A new study shows that acing the SAT or ACT demonstrates cognitive ability, but succeeding in multiple classes goes beyond academics.

By Rebecca Macatee
Helen Cortez/EyeEm/Getty Images

May 9, 2019

When it comes to getting into college, we talk about lot about kids' SAT and ACT scores. But according to a new study published in the American Educational Research Journal, these standardized test scores don't indicate whether or not a student is likely to graduate from college as much as their high school grades do.

A team of researchers led by Brian Galla, an assistant professor of psychology in education at the University of Pittsburgh, argued that success in college requires not only cognitive ability but also "self-regulatory competencies" (think self-control and perseverance). Those are better indicated by high school grades than standardized test scores.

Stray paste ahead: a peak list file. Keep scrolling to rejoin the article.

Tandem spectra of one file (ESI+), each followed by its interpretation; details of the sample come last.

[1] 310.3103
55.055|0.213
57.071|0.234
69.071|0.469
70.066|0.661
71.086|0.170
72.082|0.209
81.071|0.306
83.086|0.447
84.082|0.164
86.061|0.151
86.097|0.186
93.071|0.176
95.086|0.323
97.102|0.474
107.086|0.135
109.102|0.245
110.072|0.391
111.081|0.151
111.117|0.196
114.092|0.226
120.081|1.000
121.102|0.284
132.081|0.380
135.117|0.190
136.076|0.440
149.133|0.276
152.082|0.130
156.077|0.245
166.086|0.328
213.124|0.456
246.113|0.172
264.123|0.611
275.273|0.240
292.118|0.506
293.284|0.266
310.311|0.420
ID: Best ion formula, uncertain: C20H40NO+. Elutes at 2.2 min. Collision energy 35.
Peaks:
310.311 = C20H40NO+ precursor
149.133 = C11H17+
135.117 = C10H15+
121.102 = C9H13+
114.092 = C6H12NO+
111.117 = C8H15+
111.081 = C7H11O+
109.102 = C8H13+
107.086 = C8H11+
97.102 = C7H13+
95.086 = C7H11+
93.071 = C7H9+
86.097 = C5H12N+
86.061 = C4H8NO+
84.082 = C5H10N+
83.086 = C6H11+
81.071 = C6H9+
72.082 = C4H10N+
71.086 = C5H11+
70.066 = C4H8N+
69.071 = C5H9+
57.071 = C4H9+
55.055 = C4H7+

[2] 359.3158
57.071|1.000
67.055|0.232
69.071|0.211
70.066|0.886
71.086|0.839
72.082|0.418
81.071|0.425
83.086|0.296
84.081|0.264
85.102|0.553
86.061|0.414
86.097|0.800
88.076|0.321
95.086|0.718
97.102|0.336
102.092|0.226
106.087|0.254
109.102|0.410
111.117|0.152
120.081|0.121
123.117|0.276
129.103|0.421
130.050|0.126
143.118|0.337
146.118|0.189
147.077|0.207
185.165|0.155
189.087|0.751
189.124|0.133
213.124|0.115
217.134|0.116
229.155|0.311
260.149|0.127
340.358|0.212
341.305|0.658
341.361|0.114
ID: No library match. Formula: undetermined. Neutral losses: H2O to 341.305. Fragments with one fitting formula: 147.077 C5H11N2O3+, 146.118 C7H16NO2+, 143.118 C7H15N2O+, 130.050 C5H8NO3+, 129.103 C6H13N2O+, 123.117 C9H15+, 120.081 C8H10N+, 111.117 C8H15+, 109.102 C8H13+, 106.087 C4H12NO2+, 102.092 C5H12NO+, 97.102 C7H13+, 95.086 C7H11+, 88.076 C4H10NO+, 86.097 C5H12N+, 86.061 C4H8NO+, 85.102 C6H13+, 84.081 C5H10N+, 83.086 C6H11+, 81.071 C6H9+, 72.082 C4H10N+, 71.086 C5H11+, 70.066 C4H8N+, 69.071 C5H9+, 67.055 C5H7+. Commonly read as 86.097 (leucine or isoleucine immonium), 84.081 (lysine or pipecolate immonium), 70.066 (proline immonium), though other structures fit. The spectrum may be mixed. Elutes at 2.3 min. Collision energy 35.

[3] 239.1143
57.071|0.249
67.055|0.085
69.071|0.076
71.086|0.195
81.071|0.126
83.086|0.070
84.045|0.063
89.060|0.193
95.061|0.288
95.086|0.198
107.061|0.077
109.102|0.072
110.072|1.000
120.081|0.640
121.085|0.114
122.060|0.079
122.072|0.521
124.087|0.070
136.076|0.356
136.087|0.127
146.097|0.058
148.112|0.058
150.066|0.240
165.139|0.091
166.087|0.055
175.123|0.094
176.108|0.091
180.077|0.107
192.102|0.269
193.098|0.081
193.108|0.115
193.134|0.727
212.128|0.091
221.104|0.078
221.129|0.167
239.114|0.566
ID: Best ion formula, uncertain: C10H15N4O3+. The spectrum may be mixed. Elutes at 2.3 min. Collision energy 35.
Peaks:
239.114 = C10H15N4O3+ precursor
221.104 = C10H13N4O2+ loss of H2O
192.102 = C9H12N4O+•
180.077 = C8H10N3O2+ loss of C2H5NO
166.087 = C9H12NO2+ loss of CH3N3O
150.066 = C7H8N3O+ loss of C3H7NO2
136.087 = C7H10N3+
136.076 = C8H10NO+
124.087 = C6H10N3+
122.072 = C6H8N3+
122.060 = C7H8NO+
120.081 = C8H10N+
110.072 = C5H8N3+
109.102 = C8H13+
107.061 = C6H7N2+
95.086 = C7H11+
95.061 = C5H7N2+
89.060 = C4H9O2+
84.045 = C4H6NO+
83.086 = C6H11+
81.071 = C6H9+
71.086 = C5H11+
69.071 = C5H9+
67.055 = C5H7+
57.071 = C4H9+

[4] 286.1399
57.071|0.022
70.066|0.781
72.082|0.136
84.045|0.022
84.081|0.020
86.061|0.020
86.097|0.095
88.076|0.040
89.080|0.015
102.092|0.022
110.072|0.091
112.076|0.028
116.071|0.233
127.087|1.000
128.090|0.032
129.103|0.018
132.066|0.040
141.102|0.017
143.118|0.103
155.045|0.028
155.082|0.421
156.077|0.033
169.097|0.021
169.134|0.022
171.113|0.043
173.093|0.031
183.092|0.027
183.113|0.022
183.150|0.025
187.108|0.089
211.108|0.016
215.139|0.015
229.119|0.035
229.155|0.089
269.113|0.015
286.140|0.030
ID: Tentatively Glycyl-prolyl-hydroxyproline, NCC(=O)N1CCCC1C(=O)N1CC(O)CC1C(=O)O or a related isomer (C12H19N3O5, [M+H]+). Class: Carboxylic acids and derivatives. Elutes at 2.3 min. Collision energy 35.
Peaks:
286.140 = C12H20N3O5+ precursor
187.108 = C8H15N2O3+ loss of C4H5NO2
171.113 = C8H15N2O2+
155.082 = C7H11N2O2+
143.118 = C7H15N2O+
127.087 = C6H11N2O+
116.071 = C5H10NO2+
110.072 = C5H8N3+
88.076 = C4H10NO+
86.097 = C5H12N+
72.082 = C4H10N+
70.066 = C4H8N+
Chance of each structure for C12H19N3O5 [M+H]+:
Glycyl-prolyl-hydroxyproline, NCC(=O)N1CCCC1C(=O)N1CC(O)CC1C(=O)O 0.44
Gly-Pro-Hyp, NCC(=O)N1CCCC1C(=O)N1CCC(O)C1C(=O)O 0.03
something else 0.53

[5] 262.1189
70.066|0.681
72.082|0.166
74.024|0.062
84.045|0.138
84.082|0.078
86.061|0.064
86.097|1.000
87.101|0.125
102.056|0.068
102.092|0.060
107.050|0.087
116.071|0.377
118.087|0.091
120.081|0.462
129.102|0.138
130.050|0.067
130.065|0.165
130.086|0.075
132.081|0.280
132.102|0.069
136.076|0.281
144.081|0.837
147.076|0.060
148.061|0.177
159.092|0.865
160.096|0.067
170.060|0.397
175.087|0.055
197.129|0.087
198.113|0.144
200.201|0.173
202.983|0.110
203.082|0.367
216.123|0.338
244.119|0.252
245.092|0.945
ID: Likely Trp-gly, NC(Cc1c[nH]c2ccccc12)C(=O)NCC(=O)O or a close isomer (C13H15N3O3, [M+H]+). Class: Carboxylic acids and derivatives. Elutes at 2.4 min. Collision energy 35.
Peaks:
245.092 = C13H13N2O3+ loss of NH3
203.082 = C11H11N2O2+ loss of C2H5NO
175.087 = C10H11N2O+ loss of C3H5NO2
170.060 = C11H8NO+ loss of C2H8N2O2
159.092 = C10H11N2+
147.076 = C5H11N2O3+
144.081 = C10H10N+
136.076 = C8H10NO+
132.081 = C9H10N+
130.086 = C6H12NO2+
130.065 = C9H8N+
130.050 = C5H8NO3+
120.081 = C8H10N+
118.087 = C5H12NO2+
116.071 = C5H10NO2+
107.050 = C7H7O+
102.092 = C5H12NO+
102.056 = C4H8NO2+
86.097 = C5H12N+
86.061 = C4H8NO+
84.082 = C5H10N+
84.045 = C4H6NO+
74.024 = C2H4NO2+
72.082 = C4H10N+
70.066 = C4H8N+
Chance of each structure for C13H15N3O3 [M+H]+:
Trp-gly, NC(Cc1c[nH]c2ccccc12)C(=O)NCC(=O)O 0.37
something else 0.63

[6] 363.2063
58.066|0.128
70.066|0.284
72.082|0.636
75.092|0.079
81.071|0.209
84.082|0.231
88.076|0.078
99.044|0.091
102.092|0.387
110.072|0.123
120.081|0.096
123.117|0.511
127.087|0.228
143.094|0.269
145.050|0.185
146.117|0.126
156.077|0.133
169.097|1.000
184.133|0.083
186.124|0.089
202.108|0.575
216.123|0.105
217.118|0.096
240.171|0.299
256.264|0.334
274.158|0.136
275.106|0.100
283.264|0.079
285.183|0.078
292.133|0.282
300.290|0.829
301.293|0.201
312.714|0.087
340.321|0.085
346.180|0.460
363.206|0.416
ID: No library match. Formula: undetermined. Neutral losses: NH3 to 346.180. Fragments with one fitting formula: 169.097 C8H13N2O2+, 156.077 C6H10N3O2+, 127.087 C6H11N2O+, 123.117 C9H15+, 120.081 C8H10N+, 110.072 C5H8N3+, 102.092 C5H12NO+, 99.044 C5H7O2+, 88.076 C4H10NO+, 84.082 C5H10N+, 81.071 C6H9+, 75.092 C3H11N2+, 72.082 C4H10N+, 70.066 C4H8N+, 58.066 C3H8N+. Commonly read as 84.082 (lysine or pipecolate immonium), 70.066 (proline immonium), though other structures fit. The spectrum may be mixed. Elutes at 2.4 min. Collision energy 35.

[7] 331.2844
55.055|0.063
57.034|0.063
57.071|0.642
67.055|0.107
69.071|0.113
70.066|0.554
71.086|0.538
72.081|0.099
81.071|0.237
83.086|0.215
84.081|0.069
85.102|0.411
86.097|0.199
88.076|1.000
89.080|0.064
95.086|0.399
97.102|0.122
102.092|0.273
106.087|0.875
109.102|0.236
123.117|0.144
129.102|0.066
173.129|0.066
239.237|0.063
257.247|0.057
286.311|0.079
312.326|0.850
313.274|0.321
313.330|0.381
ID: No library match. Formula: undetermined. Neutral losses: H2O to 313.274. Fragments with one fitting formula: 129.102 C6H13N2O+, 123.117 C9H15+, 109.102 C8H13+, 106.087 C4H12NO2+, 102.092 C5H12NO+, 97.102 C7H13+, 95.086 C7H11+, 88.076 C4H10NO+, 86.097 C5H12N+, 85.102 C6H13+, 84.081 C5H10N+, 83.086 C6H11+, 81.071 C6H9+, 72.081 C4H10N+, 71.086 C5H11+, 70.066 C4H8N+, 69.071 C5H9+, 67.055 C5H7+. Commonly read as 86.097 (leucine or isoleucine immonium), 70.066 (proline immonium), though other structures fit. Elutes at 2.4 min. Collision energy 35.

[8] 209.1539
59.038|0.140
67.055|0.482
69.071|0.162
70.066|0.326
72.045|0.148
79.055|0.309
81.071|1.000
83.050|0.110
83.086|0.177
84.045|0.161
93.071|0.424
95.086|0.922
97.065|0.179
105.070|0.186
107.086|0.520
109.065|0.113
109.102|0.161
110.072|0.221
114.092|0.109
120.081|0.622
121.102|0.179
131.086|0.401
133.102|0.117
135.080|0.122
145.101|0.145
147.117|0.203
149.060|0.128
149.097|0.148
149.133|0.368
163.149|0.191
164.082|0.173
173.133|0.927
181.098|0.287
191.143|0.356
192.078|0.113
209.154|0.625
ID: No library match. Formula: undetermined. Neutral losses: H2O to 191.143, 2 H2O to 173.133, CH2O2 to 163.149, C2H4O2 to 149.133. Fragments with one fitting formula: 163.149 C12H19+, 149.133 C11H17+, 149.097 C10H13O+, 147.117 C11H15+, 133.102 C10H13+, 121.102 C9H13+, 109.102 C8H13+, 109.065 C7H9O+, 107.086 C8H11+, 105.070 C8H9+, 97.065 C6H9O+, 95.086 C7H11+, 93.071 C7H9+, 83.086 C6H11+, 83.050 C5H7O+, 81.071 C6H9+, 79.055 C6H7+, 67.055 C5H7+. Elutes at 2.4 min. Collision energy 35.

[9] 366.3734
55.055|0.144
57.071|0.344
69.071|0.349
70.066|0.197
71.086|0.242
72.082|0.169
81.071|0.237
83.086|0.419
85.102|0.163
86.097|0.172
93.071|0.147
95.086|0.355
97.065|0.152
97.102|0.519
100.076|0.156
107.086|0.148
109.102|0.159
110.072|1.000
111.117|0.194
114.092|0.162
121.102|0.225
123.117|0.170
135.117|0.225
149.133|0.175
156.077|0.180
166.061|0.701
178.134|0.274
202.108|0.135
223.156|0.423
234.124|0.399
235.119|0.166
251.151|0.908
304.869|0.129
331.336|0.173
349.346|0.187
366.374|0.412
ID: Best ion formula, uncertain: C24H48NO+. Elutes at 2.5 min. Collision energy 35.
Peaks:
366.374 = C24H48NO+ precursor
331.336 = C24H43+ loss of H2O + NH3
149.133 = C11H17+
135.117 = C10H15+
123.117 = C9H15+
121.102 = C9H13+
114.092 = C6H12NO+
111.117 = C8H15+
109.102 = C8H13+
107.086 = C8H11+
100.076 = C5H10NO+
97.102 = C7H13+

For part of the study, the researchers looked at more than 47,300 students who applied to college for the 2009/2010 academic year. Per Education Week, the study showed that a little more than 39 percent of the students sampled completed their college degree in four years. And the data confirmed, "high school grades out-predicted test scores" when it came to who would earn their degree in a four-year window.

It makes sense, too: While many students do take courses to prepare for the SAT or ACT, the test itself only requires a few hours of focus. These test scores are a good indicator of cognitive ability, the research shows, but getting good grades throughout high school requires more long-term focus and self-discipline.

As the researchers put it, getting good grades in school reveals a lot about a student's "capacity to resist momentary temptations, regulate emotions, and sustain effort across days, months, and years in pursuit of important goals."

Not surprisingly, having that ability to self-regulate and self-motivate fares well for students in college, too.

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